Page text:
Personal Jesus: Pirlo Plays

Permit me a brief, if not unexpected, digression. Believe me, I’ll get to Pirlo in a second.

On the last day of the trading deadline in 2004, the Boston Red Sox orchestrated a four-team deal that sent beloved icon Nomar Garciaparra to the Chicago Cubs, and netted them, among other things, Colombian shortstop Orlando Cabrera from the Montreal Expos.

The fans, the press, and many players thought that the 30-year old GM Theo Epstein had doomed the team to another season of heartbreak.

Instead, they won their first World Series in 86 years.

And while there were a lot of contributing factors, one particular aspect of this trade bears deeply on what happened in Yankee Stadium on July 25th. And that is the fact that Cabrera was, at the time, a Gold Glove shortstop.

Which means he actually made Boston’s pitching staff better.

It didn’t matter that he hadn’t been in as many All-Star games as Nomar – or that he’d never been in in All-Star game. It didn’t matter that he couldn’t hit as well as Nomar (though he uncharacteristically hit really well during the playoffs that year). It didn’t matter that he’d never been in a pennant race before.

What mattered is that his particular ability would make his teammates more valuable, and thus make the entire team more successful

Now, back to Sunday, and the arrival of the Maestro on the pitch in the 53rd minute.

Because from that moment on the entire game – and potentially the entire season for NYCFC – changed.

Not because Pirlo has a set of skills that the rest of us humans don’t have – although clearly he does. Not because he can see the game in ways that the rest of us can’t – although that’s true as well. Not even because he clearly has an understanding of the game that far surpasses that of all but a handful of people on the planet – although, yes, there’s that too.

But because he actually made his teammates better. Every single person on the pitch played differently when il Metronomo subbed in for Mehdi Balouchy in the 53rd minute.

The midfield, which NYCFC had been struggling to control, opened up. David Villa – who has spent all season with at least two opposing players on his back – suddenly found himself in acres of space. Indeed, so much space that I swear, the second time it happened, he looked at the referee, and then the assistant referee, to make sure there hadn’t been a whistle.

McNamara, who had been drifting back into the midfield to defend (much to Villa’s anger), suddenly was free to roam up top where he should have been all along – creating further space for Villa. Jacobson, who in past games has found himself bringing the ball up from the backline, was able to stay deep and effectively take Kaka out of the second half. And Poku was not only able to stay in an attacking role, he was able to work more closely with Villa (and, not coincidentally, resulting in three assists).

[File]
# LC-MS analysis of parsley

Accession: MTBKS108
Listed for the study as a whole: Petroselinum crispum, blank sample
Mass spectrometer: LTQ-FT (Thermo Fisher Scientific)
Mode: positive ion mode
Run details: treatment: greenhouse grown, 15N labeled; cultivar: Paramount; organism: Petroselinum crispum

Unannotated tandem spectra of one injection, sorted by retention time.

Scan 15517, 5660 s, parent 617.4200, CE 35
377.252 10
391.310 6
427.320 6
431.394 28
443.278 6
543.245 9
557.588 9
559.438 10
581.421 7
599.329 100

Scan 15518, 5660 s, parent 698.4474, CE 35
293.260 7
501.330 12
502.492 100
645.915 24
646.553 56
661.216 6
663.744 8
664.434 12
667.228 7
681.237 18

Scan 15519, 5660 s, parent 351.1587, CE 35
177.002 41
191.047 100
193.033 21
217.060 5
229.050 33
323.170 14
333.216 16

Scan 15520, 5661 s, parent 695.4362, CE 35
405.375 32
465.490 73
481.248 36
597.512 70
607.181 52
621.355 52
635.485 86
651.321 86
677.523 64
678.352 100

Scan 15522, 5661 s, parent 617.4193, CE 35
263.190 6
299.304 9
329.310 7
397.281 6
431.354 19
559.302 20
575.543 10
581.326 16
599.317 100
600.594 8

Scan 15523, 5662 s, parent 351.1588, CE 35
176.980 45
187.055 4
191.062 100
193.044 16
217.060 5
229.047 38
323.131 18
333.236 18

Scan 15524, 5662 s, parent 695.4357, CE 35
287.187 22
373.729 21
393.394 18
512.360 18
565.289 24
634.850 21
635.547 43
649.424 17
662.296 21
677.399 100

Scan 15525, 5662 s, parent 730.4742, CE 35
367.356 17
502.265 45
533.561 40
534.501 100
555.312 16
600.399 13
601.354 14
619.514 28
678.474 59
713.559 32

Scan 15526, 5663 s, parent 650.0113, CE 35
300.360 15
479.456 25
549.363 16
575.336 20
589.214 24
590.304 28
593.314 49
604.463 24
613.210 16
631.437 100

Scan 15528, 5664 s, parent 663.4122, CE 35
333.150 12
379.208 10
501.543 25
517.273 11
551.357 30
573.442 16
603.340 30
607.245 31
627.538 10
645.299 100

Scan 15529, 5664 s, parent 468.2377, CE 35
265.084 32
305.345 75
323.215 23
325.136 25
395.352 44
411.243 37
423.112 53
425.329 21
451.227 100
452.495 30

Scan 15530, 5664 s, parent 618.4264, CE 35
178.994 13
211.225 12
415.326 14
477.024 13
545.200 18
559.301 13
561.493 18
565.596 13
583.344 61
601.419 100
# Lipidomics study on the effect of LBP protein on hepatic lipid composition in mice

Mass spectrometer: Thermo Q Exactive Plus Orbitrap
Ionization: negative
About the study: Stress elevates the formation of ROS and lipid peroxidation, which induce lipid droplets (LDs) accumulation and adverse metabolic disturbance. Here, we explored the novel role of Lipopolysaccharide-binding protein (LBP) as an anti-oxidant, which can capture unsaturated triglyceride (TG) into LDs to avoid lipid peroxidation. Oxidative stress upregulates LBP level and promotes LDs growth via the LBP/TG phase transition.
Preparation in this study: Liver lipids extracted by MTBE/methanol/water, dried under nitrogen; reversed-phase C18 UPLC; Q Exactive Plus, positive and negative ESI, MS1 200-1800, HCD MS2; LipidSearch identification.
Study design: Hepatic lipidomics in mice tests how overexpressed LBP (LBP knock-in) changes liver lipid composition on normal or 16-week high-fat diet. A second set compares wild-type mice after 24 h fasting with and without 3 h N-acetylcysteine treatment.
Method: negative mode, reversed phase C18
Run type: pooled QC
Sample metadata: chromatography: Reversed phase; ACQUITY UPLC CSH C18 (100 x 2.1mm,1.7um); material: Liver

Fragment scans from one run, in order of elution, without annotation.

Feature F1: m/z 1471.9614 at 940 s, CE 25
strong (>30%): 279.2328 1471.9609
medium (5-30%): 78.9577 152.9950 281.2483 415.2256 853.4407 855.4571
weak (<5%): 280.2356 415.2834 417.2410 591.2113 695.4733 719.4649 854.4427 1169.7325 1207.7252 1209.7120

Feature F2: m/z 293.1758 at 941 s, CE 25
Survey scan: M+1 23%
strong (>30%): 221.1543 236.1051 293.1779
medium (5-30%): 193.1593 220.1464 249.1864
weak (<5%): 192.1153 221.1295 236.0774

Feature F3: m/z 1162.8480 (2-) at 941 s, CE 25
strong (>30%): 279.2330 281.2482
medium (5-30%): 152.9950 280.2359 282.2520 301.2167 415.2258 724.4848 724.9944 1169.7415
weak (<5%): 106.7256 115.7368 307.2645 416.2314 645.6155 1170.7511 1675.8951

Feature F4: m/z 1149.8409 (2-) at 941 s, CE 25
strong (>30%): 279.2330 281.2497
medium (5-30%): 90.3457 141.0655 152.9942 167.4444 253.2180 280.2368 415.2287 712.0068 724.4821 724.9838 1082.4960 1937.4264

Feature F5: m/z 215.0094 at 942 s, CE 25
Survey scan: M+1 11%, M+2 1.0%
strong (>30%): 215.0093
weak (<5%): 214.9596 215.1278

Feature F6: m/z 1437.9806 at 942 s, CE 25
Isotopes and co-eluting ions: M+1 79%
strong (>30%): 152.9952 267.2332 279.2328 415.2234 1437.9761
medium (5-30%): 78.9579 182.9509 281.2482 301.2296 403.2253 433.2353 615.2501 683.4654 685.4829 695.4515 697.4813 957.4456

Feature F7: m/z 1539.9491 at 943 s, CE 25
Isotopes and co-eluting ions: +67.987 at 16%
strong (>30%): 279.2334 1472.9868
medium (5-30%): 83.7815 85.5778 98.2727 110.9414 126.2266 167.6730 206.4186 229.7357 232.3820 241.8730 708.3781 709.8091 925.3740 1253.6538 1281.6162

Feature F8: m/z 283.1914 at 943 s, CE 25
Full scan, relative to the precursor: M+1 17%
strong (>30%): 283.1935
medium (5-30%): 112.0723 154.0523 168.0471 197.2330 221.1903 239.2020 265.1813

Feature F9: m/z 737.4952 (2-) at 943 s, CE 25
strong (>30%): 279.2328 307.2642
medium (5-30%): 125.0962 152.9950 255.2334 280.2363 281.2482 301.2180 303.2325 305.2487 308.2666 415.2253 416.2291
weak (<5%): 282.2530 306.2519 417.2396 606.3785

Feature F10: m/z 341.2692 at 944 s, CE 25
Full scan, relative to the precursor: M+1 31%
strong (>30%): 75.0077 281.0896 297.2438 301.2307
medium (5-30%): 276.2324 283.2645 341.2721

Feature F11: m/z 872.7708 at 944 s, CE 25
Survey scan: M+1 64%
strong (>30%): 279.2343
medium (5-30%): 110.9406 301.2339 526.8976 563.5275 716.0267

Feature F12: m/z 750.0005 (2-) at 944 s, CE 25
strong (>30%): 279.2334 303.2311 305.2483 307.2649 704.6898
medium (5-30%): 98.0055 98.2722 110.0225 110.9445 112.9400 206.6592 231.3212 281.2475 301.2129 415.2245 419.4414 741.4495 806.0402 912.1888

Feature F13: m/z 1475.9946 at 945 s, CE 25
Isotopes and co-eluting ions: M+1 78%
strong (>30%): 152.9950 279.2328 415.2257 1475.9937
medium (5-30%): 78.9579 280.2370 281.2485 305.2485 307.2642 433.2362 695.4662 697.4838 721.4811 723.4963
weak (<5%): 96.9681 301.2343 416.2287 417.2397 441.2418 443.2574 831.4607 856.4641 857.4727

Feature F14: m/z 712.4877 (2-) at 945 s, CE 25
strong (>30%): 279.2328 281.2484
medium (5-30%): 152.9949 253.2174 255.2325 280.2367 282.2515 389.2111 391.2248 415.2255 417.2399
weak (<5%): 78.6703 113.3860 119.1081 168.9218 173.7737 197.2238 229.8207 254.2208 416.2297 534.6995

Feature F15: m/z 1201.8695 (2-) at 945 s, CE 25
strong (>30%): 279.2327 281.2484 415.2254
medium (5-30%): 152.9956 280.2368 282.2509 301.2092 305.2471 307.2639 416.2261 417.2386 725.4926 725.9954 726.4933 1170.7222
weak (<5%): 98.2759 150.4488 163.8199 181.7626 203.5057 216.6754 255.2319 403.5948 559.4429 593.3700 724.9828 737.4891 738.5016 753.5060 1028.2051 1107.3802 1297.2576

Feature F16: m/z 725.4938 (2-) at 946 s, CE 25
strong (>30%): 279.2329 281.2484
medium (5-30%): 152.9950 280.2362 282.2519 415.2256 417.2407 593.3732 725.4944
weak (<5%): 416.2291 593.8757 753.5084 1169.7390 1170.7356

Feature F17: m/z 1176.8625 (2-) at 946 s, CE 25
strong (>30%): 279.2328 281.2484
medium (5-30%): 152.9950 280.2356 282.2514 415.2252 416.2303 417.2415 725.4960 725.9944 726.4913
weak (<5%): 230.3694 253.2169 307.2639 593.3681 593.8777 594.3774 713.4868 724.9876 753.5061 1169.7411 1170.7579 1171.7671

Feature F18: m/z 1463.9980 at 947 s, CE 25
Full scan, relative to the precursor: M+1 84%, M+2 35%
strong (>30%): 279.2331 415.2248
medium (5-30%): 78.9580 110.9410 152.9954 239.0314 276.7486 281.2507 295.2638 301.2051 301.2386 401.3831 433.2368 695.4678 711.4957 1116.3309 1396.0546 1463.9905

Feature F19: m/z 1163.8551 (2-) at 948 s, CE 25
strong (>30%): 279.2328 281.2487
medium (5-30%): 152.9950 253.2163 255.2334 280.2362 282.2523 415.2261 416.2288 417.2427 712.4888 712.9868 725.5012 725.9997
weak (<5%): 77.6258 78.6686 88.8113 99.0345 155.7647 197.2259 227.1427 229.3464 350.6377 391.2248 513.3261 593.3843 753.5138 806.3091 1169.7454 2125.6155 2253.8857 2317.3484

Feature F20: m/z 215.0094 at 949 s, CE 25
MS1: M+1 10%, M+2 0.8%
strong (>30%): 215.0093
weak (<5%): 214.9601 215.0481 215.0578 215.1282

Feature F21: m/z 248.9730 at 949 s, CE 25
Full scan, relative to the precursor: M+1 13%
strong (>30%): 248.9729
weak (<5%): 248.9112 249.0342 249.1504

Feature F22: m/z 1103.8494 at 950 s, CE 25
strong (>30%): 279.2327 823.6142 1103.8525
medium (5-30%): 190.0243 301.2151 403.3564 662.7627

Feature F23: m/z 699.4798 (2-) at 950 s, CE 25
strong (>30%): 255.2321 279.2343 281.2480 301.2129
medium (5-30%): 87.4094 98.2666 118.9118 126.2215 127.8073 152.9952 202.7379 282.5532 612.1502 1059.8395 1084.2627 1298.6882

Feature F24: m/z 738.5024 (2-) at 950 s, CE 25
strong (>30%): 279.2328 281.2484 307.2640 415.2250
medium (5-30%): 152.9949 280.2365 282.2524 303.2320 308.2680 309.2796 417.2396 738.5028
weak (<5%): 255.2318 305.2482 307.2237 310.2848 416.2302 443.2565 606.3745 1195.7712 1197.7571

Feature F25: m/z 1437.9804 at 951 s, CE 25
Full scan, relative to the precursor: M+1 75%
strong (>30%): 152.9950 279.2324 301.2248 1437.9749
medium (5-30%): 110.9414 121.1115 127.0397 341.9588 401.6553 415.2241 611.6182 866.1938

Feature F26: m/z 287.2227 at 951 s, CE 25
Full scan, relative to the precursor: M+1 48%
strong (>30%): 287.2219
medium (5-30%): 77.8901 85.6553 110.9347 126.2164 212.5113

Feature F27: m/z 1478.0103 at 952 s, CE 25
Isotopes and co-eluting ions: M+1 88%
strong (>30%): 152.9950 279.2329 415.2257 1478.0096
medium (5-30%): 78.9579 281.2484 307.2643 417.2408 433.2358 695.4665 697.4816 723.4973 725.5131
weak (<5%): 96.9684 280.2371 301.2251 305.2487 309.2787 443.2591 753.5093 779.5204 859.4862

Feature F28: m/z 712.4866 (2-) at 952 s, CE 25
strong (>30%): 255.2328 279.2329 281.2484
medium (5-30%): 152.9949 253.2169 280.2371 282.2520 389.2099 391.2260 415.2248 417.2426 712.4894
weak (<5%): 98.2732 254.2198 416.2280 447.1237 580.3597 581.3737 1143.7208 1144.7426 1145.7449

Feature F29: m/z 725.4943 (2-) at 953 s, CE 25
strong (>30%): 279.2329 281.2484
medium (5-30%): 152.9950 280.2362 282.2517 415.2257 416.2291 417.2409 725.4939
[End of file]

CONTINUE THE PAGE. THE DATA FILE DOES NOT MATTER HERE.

Pirlo made Angelino better by unleashing his speed and slashing runs. He made Iraola better by keeping him from drifting into the attack. He made Calle better, by helping him get his first MLS goal. He made Saunders better by telling him where Kaka’s free kick was going.

Hell, even Mix Diskerud who came in minutes after Pirlo and who NYCFC faithful have been worried about was, as old Kremlin-watchers would say, “rehabilitated”; now that he didn’t have to bring the ball up himself, he was free to do what he’s sort of best at – use his endless energy and insane fitness to run all over the pitch, creating chances, overloading coverages, and scoring completely unmarked goals.

None of this diminishes the fact that, of course, Pirlo is a man of unusual genius. He’s one of the sport’s great players, and great players operate by an entirely different set of physics than other players, let alone the rest of us on the planet. Time and light and gravity bend and swerve about them in ways the rest of us cannot fathom – indeed, in ways most people can not even perceive, let alone engage. These people do not simply see the world differently; the world actually functions differently around them. There’s a different science.

But success is a science too; if you have the conditions, you get the result. Finally, with the addition of Pirlo, we had the conditions.

Conditions that showed that his true greatness is measured in the success of his teammates.

Not a bad measure for the rest of us mere mortals either, actually.

Main Photo Courtesy of Adam Hunger-USA TODAY Sports